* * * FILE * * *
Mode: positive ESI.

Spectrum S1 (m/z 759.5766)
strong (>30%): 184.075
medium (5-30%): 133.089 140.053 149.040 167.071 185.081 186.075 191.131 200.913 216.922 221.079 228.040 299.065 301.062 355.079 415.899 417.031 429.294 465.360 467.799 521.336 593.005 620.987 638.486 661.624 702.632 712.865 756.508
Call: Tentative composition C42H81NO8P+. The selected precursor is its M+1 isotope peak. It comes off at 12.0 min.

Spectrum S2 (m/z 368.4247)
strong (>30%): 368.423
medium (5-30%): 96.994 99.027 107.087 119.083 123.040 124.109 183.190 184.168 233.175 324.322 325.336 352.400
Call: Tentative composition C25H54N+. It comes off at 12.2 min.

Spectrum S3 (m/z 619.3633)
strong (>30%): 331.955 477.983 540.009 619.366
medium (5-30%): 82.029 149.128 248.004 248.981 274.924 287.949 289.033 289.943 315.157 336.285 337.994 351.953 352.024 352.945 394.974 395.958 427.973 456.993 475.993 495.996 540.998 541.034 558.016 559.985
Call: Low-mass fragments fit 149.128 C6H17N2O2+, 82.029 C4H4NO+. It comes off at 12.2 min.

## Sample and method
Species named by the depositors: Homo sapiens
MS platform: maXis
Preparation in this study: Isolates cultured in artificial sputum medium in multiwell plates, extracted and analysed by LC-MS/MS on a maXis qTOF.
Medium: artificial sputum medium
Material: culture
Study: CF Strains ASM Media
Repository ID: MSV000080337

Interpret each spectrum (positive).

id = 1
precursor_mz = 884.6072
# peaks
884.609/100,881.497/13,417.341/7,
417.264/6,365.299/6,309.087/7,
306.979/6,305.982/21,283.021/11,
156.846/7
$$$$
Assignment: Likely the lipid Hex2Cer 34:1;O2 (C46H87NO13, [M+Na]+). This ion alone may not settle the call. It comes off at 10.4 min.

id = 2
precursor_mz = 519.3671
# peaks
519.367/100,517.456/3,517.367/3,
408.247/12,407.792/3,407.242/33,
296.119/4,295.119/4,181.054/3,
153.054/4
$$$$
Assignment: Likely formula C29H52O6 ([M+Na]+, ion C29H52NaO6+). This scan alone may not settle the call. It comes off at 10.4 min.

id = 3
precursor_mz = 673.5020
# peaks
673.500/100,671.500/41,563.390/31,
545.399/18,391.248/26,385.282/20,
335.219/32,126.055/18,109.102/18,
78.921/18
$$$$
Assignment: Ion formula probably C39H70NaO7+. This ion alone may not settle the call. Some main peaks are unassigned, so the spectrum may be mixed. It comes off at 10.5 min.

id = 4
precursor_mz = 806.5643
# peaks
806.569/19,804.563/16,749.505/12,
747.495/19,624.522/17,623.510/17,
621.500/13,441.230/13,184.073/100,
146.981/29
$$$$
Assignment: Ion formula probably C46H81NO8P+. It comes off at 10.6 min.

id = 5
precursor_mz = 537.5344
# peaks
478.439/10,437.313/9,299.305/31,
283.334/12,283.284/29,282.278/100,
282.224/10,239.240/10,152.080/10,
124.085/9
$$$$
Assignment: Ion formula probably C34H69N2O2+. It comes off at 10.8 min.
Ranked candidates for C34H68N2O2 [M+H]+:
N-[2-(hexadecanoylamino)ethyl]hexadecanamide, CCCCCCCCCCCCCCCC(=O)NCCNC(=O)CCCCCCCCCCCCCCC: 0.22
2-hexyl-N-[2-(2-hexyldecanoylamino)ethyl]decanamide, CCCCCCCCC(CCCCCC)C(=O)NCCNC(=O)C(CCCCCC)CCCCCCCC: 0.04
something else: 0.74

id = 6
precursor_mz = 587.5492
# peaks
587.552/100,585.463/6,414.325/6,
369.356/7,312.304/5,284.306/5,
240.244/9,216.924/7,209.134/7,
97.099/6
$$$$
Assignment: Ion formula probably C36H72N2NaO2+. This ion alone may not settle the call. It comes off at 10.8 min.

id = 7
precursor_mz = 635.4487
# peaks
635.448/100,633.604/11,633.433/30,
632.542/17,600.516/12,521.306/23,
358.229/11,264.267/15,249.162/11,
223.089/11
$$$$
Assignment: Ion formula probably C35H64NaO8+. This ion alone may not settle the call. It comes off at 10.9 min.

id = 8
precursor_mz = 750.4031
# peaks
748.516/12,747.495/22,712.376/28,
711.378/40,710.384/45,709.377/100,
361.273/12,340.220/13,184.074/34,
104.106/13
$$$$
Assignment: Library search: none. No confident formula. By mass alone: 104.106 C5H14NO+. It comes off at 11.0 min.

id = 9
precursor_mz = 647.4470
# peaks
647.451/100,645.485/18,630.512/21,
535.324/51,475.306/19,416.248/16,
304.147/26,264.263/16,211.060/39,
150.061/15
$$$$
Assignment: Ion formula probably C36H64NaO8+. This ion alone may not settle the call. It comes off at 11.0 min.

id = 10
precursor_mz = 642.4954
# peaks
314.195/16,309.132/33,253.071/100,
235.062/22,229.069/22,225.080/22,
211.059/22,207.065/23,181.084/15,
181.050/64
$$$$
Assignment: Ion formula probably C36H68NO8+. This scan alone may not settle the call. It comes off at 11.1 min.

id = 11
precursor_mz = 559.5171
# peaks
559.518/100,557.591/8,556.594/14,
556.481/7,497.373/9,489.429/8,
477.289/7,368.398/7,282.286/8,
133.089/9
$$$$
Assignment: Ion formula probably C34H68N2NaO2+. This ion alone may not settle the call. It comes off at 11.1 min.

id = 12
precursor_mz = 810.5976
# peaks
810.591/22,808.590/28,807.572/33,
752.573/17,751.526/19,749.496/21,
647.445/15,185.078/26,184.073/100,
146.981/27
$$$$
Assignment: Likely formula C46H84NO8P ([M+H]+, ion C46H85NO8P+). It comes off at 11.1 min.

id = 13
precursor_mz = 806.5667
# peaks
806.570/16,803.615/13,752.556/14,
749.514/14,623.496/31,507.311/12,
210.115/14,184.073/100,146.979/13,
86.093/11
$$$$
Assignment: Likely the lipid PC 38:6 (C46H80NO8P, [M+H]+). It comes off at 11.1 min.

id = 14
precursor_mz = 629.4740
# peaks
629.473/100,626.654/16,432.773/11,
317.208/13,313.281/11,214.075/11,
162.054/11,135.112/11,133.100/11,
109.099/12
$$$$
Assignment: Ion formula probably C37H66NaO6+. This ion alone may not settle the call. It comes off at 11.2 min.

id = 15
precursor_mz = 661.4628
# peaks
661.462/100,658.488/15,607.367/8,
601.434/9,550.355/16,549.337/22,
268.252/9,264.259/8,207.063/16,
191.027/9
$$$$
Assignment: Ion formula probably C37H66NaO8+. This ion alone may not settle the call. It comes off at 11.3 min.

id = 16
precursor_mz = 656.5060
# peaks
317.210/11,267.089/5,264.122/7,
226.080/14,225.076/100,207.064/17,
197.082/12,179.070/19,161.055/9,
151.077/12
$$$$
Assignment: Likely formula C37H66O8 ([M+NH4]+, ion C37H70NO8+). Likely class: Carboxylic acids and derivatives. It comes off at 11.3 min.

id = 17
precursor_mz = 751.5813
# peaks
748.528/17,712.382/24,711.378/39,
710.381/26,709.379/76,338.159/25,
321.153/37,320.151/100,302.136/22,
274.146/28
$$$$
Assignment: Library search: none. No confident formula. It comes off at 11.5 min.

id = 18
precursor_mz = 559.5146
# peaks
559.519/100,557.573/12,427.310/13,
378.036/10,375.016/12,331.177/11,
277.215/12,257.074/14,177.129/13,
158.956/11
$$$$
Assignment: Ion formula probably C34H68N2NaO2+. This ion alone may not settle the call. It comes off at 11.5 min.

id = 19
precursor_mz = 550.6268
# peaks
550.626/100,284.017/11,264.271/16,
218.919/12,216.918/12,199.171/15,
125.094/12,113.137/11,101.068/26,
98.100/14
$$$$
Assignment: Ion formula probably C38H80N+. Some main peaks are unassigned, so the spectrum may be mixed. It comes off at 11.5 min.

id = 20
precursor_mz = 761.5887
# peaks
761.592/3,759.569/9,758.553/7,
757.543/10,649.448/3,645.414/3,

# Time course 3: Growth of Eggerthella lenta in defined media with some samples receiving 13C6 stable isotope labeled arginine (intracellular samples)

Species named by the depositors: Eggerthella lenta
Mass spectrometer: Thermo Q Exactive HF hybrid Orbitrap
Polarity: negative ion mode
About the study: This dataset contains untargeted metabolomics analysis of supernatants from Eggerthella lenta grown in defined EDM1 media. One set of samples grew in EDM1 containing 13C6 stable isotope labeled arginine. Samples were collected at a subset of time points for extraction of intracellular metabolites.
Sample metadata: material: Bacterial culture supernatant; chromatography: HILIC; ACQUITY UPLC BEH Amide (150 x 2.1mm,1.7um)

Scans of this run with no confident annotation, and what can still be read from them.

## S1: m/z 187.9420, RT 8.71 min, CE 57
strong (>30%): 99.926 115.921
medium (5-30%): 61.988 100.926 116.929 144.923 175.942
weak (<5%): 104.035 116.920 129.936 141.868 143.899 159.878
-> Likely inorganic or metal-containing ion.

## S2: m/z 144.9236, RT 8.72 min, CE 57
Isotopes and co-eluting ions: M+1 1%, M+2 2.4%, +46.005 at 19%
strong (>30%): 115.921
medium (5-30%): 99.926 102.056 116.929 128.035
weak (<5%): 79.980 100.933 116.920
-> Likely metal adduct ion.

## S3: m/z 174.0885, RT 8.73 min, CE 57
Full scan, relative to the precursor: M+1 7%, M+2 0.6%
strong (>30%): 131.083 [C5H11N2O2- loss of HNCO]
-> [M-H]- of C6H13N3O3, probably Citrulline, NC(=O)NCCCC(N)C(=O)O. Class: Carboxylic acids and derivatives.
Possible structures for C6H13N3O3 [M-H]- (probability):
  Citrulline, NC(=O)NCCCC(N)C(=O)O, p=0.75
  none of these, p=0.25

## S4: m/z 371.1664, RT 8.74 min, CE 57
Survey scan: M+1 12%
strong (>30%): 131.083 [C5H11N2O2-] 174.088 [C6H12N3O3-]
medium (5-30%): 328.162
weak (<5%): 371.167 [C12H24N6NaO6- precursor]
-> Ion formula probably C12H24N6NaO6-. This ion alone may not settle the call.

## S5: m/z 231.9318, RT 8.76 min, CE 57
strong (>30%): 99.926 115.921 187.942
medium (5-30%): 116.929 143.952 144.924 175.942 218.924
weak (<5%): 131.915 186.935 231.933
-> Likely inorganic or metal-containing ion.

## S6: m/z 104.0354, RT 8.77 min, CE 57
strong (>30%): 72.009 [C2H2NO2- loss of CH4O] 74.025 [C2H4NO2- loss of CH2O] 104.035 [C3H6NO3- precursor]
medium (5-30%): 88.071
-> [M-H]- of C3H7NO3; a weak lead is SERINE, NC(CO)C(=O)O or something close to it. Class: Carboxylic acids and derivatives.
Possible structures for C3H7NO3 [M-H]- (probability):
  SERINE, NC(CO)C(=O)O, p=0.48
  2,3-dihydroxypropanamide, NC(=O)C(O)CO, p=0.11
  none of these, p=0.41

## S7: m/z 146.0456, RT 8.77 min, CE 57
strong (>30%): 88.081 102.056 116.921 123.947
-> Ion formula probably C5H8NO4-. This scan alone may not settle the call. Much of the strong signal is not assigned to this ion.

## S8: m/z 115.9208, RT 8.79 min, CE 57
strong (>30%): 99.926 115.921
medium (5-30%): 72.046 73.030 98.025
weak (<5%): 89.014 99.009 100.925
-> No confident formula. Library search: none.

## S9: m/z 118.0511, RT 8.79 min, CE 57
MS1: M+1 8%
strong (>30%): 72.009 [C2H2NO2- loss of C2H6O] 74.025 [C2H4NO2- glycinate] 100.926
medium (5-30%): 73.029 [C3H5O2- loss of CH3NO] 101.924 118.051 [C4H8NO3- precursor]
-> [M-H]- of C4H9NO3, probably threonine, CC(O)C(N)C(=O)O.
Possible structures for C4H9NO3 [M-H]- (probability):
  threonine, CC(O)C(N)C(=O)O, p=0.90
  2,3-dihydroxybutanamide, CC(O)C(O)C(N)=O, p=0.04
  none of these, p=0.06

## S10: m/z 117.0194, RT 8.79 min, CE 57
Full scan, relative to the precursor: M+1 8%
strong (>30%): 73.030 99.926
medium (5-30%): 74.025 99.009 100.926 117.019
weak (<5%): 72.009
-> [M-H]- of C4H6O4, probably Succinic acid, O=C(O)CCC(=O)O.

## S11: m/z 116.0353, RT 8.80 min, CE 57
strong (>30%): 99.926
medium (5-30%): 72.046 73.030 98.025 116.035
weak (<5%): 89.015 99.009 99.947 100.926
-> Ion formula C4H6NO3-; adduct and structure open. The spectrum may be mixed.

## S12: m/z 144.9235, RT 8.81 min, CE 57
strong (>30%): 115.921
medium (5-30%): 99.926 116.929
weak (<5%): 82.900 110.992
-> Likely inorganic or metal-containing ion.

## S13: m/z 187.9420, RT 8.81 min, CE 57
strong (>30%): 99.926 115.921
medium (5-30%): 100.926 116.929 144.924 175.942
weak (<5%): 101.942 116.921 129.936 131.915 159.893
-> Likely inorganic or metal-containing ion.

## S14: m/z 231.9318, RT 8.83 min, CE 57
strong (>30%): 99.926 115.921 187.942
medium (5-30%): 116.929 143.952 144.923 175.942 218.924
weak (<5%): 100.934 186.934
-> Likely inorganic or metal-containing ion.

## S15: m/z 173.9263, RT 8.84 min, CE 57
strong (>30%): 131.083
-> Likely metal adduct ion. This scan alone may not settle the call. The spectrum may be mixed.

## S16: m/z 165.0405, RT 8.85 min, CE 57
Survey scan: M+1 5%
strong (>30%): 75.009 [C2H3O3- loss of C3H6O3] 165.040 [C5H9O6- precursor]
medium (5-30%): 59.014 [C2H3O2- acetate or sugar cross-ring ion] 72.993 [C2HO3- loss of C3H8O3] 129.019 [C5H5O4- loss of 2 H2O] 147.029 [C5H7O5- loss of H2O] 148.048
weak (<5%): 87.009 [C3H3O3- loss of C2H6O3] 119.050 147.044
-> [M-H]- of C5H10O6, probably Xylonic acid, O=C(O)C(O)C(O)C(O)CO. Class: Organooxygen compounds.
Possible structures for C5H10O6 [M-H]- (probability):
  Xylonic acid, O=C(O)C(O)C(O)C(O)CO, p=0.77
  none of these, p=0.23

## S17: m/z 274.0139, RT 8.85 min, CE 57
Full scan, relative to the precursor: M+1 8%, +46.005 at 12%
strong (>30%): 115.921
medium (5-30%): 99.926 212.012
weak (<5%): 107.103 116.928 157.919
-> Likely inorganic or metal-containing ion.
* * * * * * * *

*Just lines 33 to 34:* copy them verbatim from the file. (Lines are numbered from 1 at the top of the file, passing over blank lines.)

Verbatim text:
precursor_mz = 519.3671
# peaks